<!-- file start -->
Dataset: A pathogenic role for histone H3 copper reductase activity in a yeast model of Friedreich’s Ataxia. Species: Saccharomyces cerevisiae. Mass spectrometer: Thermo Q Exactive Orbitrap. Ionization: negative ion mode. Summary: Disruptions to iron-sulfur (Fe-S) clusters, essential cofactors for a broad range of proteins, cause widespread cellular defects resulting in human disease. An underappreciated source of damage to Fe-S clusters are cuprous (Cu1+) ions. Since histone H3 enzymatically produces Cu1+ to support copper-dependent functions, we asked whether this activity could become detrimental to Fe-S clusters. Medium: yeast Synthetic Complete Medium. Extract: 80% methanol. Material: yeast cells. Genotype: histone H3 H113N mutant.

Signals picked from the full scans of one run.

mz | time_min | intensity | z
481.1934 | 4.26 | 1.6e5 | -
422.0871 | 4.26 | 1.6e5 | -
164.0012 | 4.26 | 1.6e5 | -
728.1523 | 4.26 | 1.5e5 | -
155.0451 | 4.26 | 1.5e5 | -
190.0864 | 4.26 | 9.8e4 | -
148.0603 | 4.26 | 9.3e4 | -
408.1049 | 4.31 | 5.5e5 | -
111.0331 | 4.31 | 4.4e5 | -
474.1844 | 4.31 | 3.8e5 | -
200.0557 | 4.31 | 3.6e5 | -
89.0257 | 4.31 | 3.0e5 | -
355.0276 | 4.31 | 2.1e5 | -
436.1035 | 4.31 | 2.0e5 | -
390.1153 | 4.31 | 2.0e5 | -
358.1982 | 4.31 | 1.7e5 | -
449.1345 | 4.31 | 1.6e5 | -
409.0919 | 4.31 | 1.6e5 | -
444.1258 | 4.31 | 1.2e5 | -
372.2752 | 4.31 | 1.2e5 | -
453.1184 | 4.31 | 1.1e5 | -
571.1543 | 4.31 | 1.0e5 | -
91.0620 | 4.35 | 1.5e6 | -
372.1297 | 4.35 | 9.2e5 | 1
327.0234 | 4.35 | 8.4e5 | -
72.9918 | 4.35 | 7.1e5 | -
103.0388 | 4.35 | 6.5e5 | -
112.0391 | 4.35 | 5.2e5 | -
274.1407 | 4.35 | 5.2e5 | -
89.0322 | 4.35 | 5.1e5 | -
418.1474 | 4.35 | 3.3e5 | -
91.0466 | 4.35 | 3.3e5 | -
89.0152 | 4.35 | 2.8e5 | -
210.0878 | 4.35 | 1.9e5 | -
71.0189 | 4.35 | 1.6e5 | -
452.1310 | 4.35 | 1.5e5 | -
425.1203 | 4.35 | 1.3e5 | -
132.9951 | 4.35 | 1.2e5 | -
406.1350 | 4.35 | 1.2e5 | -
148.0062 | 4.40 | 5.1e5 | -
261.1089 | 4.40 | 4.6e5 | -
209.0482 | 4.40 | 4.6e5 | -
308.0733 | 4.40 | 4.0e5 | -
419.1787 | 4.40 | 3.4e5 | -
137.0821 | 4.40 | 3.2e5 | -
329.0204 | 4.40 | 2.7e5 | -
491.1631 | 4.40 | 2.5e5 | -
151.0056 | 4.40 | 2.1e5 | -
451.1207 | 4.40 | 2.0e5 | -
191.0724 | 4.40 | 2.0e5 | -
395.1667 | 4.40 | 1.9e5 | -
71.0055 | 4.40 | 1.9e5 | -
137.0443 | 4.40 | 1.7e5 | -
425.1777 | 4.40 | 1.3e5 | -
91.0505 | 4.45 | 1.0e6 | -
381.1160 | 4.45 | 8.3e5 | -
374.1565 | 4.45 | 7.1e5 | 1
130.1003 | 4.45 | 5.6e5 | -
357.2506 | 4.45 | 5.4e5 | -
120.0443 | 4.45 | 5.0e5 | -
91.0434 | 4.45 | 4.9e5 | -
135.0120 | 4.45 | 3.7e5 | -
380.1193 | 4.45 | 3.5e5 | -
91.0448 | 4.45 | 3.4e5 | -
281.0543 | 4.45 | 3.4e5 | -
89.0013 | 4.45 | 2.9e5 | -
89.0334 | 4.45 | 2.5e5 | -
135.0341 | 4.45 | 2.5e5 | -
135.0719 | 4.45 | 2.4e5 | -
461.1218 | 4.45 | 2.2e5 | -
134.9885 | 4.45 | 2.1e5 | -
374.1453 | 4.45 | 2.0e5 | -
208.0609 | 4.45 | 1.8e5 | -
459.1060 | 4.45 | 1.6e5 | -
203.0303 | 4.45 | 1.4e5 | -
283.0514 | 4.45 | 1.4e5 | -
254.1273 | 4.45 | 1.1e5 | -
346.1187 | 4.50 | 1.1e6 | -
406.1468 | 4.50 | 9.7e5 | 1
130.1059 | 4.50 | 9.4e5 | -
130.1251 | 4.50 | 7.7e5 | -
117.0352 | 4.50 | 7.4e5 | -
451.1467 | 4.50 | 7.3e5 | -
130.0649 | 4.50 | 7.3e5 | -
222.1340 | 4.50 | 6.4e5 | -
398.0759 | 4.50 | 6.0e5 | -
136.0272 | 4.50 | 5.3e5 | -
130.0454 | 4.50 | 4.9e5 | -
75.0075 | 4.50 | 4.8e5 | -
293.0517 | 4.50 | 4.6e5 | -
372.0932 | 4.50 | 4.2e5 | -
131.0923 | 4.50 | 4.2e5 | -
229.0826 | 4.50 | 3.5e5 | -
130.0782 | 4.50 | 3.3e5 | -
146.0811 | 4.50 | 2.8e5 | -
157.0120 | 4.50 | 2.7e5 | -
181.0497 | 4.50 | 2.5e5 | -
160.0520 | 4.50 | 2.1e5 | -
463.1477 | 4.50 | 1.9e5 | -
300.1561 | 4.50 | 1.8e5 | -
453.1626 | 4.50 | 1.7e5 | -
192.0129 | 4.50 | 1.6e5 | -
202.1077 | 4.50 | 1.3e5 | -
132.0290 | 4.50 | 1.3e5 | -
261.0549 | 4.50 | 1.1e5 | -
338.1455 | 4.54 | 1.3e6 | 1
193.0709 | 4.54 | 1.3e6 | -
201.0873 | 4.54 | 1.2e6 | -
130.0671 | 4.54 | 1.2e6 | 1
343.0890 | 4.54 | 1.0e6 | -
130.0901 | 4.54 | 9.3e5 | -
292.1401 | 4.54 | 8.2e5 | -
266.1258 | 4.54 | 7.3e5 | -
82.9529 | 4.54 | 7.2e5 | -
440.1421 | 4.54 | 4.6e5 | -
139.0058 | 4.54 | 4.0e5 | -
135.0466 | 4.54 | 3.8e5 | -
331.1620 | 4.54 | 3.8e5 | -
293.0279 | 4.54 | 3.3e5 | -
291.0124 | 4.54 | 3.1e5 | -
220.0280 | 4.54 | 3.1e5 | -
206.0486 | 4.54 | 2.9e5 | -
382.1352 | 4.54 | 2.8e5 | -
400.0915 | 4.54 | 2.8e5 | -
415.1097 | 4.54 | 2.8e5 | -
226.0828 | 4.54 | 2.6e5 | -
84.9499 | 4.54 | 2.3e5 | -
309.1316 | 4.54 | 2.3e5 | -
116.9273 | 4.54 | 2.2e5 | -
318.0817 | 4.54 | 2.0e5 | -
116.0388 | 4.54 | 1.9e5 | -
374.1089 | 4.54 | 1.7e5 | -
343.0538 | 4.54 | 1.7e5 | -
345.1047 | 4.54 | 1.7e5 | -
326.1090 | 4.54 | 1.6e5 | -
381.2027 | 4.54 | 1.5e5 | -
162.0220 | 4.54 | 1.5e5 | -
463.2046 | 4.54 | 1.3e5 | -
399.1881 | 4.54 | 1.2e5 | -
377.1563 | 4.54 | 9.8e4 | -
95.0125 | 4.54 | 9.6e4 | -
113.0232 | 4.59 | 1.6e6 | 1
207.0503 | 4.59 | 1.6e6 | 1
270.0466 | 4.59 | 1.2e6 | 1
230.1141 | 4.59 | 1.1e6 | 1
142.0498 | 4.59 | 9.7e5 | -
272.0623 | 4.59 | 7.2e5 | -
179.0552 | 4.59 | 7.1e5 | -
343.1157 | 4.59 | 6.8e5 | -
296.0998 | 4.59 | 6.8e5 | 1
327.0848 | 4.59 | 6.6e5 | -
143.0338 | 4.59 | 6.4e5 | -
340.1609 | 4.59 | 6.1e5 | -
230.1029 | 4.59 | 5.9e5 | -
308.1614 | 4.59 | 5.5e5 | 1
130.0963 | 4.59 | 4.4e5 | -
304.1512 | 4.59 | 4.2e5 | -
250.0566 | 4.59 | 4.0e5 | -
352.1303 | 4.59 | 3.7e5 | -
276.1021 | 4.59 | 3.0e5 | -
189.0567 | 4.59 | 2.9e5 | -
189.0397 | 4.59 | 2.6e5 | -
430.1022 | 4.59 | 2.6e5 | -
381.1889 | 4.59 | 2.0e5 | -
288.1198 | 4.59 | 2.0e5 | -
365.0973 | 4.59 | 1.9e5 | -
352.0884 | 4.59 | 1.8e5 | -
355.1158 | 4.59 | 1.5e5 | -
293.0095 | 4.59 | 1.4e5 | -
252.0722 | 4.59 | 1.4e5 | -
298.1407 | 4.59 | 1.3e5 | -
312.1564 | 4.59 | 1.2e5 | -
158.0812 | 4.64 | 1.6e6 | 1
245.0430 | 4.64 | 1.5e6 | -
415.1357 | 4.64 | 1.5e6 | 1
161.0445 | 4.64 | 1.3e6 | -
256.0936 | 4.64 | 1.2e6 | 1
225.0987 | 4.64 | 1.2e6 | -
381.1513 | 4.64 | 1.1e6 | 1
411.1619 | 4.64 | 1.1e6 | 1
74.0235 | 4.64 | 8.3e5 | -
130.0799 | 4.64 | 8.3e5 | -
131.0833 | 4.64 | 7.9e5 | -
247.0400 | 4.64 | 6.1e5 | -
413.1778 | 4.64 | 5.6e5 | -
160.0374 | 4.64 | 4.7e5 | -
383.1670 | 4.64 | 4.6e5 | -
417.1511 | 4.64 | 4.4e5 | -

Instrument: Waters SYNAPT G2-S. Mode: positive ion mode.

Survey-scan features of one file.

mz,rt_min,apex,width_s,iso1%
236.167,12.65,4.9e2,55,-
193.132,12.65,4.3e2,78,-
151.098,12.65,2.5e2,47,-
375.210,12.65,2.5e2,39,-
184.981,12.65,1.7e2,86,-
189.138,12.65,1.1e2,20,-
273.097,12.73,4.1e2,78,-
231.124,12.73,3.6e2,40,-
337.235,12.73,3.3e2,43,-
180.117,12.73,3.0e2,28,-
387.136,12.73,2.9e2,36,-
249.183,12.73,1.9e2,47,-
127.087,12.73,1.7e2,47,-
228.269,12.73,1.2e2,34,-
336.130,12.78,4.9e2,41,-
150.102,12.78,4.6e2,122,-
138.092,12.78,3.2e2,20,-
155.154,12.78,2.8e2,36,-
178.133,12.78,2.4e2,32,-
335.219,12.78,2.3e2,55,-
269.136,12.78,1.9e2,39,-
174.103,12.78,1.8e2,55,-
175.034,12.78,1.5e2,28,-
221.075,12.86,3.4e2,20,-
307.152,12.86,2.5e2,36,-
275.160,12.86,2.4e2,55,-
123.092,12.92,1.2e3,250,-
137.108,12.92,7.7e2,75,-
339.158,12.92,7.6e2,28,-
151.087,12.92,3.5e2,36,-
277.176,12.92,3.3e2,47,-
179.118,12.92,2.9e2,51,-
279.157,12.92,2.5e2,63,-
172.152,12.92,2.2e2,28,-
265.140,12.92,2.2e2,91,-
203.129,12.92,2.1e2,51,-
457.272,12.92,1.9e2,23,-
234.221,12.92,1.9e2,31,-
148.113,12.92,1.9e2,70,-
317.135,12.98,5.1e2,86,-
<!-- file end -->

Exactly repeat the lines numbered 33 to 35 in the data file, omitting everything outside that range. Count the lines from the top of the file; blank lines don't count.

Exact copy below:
89.0322 | 4.35 | 5.1e5 | -
418.1474 | 4.35 | 3.3e5 | -
91.0466 | 4.35 | 3.3e5 | -